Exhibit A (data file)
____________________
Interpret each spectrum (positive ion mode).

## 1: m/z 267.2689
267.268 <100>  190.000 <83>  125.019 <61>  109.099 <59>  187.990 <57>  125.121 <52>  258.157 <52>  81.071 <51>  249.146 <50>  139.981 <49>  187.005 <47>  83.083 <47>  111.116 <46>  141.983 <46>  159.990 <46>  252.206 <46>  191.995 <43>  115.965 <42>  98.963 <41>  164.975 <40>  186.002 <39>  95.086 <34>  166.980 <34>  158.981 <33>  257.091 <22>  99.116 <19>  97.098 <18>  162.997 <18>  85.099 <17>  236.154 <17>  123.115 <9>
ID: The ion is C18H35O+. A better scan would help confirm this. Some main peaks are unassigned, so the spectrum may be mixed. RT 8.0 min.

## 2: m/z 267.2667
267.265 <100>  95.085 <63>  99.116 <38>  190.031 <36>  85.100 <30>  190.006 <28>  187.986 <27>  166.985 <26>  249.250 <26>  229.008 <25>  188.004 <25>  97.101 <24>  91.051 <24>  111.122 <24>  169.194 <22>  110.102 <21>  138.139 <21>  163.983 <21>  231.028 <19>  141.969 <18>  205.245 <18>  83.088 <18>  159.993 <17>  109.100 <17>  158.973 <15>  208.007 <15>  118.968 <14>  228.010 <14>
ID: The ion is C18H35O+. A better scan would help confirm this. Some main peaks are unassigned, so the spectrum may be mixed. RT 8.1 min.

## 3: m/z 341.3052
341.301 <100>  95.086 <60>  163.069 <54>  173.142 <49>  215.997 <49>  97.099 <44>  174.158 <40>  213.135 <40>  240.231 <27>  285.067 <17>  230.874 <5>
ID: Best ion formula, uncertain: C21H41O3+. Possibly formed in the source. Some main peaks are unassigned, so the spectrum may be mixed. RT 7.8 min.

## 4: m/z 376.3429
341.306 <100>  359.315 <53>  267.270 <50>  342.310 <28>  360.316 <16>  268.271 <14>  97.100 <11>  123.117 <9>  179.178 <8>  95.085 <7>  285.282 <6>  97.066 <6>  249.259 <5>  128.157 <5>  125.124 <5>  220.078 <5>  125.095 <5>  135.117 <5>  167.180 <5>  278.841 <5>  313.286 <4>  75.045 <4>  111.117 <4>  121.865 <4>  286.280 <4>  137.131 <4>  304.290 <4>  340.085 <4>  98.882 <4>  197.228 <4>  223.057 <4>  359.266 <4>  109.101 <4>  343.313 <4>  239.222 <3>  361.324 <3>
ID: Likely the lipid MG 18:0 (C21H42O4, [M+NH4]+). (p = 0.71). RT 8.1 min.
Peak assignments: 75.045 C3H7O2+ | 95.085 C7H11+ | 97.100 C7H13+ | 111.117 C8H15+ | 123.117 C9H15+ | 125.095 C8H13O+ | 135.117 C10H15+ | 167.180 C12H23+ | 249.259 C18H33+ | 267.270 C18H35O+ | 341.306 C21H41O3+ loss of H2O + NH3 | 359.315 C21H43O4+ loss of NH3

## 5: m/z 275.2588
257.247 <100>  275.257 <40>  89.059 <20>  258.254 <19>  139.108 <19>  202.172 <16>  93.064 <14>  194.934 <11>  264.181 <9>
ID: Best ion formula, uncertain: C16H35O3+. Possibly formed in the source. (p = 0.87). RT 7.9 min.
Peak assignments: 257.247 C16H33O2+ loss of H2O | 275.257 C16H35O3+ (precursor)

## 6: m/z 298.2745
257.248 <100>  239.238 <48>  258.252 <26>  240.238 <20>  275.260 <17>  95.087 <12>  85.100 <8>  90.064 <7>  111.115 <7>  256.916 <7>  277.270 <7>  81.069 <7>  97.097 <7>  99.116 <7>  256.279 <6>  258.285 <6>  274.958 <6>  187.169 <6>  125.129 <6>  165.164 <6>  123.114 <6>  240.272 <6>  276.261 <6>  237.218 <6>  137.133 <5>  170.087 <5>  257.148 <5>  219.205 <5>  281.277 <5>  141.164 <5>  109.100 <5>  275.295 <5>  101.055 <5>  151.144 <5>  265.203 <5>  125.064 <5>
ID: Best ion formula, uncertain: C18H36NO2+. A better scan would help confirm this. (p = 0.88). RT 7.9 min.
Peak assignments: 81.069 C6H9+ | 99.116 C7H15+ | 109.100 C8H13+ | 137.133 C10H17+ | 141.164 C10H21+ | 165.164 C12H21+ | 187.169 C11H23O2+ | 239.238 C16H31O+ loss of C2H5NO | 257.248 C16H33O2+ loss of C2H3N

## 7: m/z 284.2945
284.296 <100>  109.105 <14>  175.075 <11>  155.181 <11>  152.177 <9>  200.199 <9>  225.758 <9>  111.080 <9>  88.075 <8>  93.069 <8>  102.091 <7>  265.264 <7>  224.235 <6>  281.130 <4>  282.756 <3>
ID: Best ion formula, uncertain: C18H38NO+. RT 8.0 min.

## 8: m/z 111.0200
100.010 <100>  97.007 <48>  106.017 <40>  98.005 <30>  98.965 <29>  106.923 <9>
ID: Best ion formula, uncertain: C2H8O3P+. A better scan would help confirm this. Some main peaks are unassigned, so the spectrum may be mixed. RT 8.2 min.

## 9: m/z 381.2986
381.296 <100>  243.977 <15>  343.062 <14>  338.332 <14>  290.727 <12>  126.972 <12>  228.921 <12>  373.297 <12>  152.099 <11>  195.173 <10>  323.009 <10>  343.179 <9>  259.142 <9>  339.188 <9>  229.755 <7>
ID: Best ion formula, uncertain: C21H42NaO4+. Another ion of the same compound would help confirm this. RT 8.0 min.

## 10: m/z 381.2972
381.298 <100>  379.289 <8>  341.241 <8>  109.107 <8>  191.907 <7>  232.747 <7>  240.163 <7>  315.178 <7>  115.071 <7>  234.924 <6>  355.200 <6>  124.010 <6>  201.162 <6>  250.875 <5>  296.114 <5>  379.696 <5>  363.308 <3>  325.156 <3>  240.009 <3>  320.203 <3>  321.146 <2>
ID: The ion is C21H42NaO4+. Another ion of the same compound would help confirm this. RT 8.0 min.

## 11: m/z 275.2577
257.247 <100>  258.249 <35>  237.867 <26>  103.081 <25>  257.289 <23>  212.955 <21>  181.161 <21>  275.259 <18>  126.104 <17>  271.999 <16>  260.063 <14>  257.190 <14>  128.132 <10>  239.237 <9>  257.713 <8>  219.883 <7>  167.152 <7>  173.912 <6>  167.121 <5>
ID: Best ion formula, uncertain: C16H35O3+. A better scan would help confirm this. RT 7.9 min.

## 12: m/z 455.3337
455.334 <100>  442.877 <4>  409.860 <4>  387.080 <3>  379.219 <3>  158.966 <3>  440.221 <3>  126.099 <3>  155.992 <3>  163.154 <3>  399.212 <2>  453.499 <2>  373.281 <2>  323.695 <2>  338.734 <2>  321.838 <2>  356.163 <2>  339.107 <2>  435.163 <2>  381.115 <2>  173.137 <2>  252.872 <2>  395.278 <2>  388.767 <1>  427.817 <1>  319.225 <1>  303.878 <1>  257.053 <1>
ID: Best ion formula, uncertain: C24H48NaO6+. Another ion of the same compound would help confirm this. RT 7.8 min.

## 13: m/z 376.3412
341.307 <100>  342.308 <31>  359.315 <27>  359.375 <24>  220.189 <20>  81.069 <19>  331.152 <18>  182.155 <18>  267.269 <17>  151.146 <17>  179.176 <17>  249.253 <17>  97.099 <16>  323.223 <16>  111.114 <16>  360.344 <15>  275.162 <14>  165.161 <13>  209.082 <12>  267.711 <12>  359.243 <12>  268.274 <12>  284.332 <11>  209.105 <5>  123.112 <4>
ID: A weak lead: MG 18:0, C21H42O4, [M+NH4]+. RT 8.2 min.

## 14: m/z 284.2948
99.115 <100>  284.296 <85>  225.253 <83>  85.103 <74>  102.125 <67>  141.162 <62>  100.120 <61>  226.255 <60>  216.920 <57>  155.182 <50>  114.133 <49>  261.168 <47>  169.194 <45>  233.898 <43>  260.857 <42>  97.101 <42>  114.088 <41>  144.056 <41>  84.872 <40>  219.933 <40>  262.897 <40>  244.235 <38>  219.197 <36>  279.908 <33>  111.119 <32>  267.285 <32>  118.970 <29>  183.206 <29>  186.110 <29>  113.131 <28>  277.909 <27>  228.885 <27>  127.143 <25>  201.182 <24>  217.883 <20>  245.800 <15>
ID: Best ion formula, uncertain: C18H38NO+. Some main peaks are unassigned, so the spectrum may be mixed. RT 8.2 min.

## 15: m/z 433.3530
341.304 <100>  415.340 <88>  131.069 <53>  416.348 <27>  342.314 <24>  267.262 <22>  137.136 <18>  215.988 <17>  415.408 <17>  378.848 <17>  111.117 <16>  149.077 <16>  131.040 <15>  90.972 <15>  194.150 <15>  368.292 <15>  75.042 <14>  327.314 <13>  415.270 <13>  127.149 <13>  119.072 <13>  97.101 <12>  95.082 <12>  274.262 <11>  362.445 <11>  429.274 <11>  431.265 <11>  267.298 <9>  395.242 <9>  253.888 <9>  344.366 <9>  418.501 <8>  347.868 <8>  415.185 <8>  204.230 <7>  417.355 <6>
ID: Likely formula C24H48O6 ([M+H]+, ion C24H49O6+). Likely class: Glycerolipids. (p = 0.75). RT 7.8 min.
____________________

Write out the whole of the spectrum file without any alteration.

Interpret each spectrum (positive ion mode).

## 1: m/z 267.2689
267.268 <100>  190.000 <83>  125.019 <61>  109.099 <59>  187.990 <57>  125.121 <52>  258.157 <52>  81.071 <51>  249.146 <50>  139.981 <49>  187.005 <47>  83.083 <47>  111.116 <46>  141.983 <46>  159.990 <46>  252.206 <46>  191.995 <43>  115.965 <42>  98.963 <41>  164.975 <40>  186.002 <39>  95.086 <34>  166.980 <34>  158.981 <33>  257.091 <22>  99.116 <19>  97.098 <18>  162.997 <18>  85.099 <17>  236.154 <17>  123.115 <9>
ID: The ion is C18H35O+. A better scan would help confirm this. Some main peaks are unassigned, so the spectrum may be mixed. RT 8.0 min.

## 2: m/z 267.2667
267.265 <100>  95.085 <63>  99.116 <38>  190.031 <36>  85.100 <30>  190.006 <28>  187.986 <27>  166.985 <26>  249.250 <26>  229.008 <25>  188.004 <25>  97.101 <24>  91.051 <24>  111.122 <24>  169.194 <22>  110.102 <21>  138.139 <21>  163.983 <21>  231.028 <19>  141.969 <18>  205.245 <18>  83.088 <18>  159.993 <17>  109.100 <17>  158.973 <15>  208.007 <15>  118.968 <14>  228.010 <14>
ID: The ion is C18H35O+. A better scan would help confirm this. Some main peaks are unassigned, so the spectrum may be mixed. RT 8.1 min.

## 3: m/z 341.3052
341.301 <100>  95.086 <60>  163.069 <54>  173.142 <49>  215.997 <49>  97.099 <44>  174.158 <40>  213.135 <40>  240.231 <27>  285.067 <17>  230.874 <5>
ID: Best ion formula, uncertain: C21H41O3+. Possibly formed in the source. Some main peaks are unassigned, so the spectrum may be mixed. RT 7.8 min.

## 4: m/z 376.3429
341.306 <100>  359.315 <53>  267.270 <50>  342.310 <28>  360.316 <16>  268.271 <14>  97.100 <11>  123.117 <9>  179.178 <8>  95.085 <7>  285.282 <6>  97.066 <6>  249.259 <5>  128.157 <5>  125.124 <5>  220.078 <5>  125.095 <5>  135.117 <5>  167.180 <5>  278.841 <5>  313.286 <4>  75.045 <4>  111.117 <4>  121.865 <4>  286.280 <4>  137.131 <4>  304.290 <4>  340.085 <4>  98.882 <4>  197.228 <4>  223.057 <4>  359.266 <4>  109.101 <4>  343.313 <4>  239.222 <3>  361.324 <3>
ID: Likely the lipid MG 18:0 (C21H42O4, [M+NH4]+). (p = 0.71). RT 8.1 min.
Peak assignments: 75.045 C3H7O2+ | 95.085 C7H11+ | 97.100 C7H13+ | 111.117 C8H15+ | 123.117 C9H15+ | 125.095 C8H13O+ | 135.117 C10H15+ | 167.180 C12H23+ | 249.259 C18H33+ | 267.270 C18H35O+ | 341.306 C21H41O3+ loss of H2O + NH3 | 359.315 C21H43O4+ loss of NH3

## 5: m/z 275.2588
257.247 <100>  275.257 <40>  89.059 <20>  258.254 <19>  139.108 <19>  202.172 <16>  93.064 <14>  194.934 <11>  264.181 <9>
ID: Best ion formula, uncertain: C16H35O3+. Possibly formed in the source. (p = 0.87). RT 7.9 min.
Peak assignments: 257.247 C16H33O2+ loss of H2O | 275.257 C16H35O3+ (precursor)

## 6: m/z 298.2745
257.248 <100>  239.238 <48>  258.252 <26>  240.238 <20>  275.260 <17>  95.087 <12>  85.100 <8>  90.064 <7>  111.115 <7>  256.916 <7>  277.270 <7>  81.069 <7>  97.097 <7>  99.116 <7>  256.279 <6>  258.285 <6>  274.958 <6>  187.169 <6>  125.129 <6>  165.164 <6>  123.114 <6>  240.272 <6>  276.261 <6>  237.218 <6>  137.133 <5>  170.087 <5>  257.148 <5>  219.205 <5>  281.277 <5>  141.164 <5>  109.100 <5>  275.295 <5>  101.055 <5>  151.144 <5>  265.203 <5>  125.064 <5>
ID: Best ion formula, uncertain: C18H36NO2+. A better scan would help confirm this. (p = 0.88). RT 7.9 min.
Peak assignments: 81.069 C6H9+ | 99.116 C7H15+ | 109.100 C8H13+ | 137.133 C10H17+ | 141.164 C10H21+ | 165.164 C12H21+ | 187.169 C11H23O2+ | 239.238 C16H31O+ loss of C2H5NO | 257.248 C16H33O2+ loss of C2H3N

## 7: m/z 284.2945
284.296 <100>  109.105 <14>  175.075 <11>  155.181 <11>  152.177 <9>  200.199 <9>  225.758 <9>  111.080 <9>  88.075 <8>  93.069 <8>  102.091 <7>  265.264 <7>  224.235 <6>  281.130 <4>  282.756 <3>
ID: Best ion formula, uncertain: C18H38NO+. RT 8.0 min.

## 8: m/z 111.0200
100.010 <100>  97.007 <48>  106.017 <40>  98.005 <30>  98.965 <29>  106.923 <9>
ID: Best ion formula, uncertain: C2H8O3P+. A better scan would help confirm this. Some main peaks are unassigned, so the spectrum may be mixed. RT 8.2 min.

## 9: m/z 381.2986
381.296 <100>  243.977 <15>  343.062 <14>  338.332 <14>  290.727 <12>  126.972 <12>  228.921 <12>  373.297 <12>  152.099 <11>  195.173 <10>  323.009 <10>  343.179 <9>  259.142 <9>  339.188 <9>  229.755 <7>
ID: Best ion formula, uncertain: C21H42NaO4+. Another ion of the same compound would help confirm this. RT 8.0 min.

## 10: m/z 381.2972
381.298 <100>  379.289 <8>  341.241 <8>  109.107 <8>  191.907 <7>  232.747 <7>  240.163 <7>  315.178 <7>  115.071 <7>  234.924 <6>  355.200 <6>  124.010 <6>  201.162 <6>  250.875 <5>  296.114 <5>  379.696 <5>  363.308 <3>  325.156 <3>  240.009 <3>  320.203 <3>  321.146 <2>
ID: The ion is C21H42NaO4+. Another ion of the same compound would help confirm this. RT 8.0 min.

## 11: m/z 275.2577
257.247 <100>  258.249 <35>  237.867 <26>  103.081 <25>  257.289 <23>  212.955 <21>  181.161 <21>  275.259 <18>  126.104 <17>  271.999 <16>  260.063 <14>  257.190 <14>  128.132 <10>  239.237 <9>  257.713 <8>  219.883 <7>  167.152 <7>  173.912 <6>  167.121 <5>
ID: Best ion formula, uncertain: C16H35O3+. A better scan would help confirm this. RT 7.9 min.

## 12: m/z 455.3337
455.334 <100>  442.877 <4>  409.860 <4>  387.080 <3>  379.219 <3>  158.966 <3>  440.221 <3>  126.099 <3>  155.992 <3>  163.154 <3>  399.212 <2>  453.499 <2>  373.281 <2>  323.695 <2>  338.734 <2>  321.838 <2>  356.163 <2>  339.107 <2>  435.163 <2>  381.115 <2>  173.137 <2>  252.872 <2>  395.278 <2>  388.767 <1>  427.817 <1>  319.225 <1>  303.878 <1>  257.053 <1>
ID: Best ion formula, uncertain: C24H48NaO6+. Another ion of the same compound would help confirm this. RT 7.8 min.

## 13: m/z 376.3412
341.307 <100>  342.308 <31>  359.315 <27>  359.375 <24>  220.189 <20>  81.069 <19>  331.152 <18>  182.155 <18>  267.269 <17>  151.146 <17>  179.176 <17>  249.253 <17>  97.099 <16>  323.223 <16>  111.114 <16>  360.344 <15>  275.162 <14>  165.161 <13>  209.082 <12>  267.711 <12>  359.243 <12>  268.274 <12>  284.332 <11>  209.105 <5>  123.112 <4>
ID: A weak lead: MG 18:0, C21H42O4, [M+NH4]+. RT 8.2 min.

## 14: m/z 284.2948
99.115 <100>  284.296 <85>  225.253 <83>  85.103 <74>  102.125 <67>  141.162 <62>  100.120 <61>  226.255 <60>  216.920 <57>  155.182 <50>  114.133 <49>  261.168 <47>  169.194 <45>  233.898 <43>  260.857 <42>  97.101 <42>  114.088 <41>  144.056 <41>  84.872 <40>  219.933 <40>  262.897 <40>  244.235 <38>  219.197 <36>  279.908 <33>  111.119 <32>  267.285 <32>  118.970 <29>  183.206 <29>  186.110 <29>  113.131 <28>  277.909 <27>  228.885 <27>  127.143 <25>  201.182 <24>  217.883 <20>  245.800 <15>
ID: Best ion formula, uncertain: C18H38NO+. Some main peaks are unassigned, so the spectrum may be mixed. RT 8.2 min.

## 15: m/z 433.3530
341.304 <100>  415.340 <88>  131.069 <53>  416.348 <27>  342.314 <24>  267.262 <22>  137.136 <18>  215.988 <17>  415.408 <17>  378.848 <17>  111.117 <16>  149.077 <16>  131.040 <15>  90.972 <15>  194.150 <15>  368.292 <15>  75.042 <14>  327.314 <13>  415.270 <13>  127.149 <13>  119.072 <13>  97.101 <12>  95.082 <12>  274.262 <11>  362.445 <11>  429.274 <11>  431.265 <11>  267.298 <9>  395.242 <9>  253.888 <9>  344.366 <9>  418.501 <8>  347.868 <8>  415.185 <8>  204.230 <7>  417.355 <6>
ID: Likely formula C24H48O6 ([M+H]+, ion C24H49O6+). Likely class: Glycerolipids. (p = 0.75). RT 7.8 min.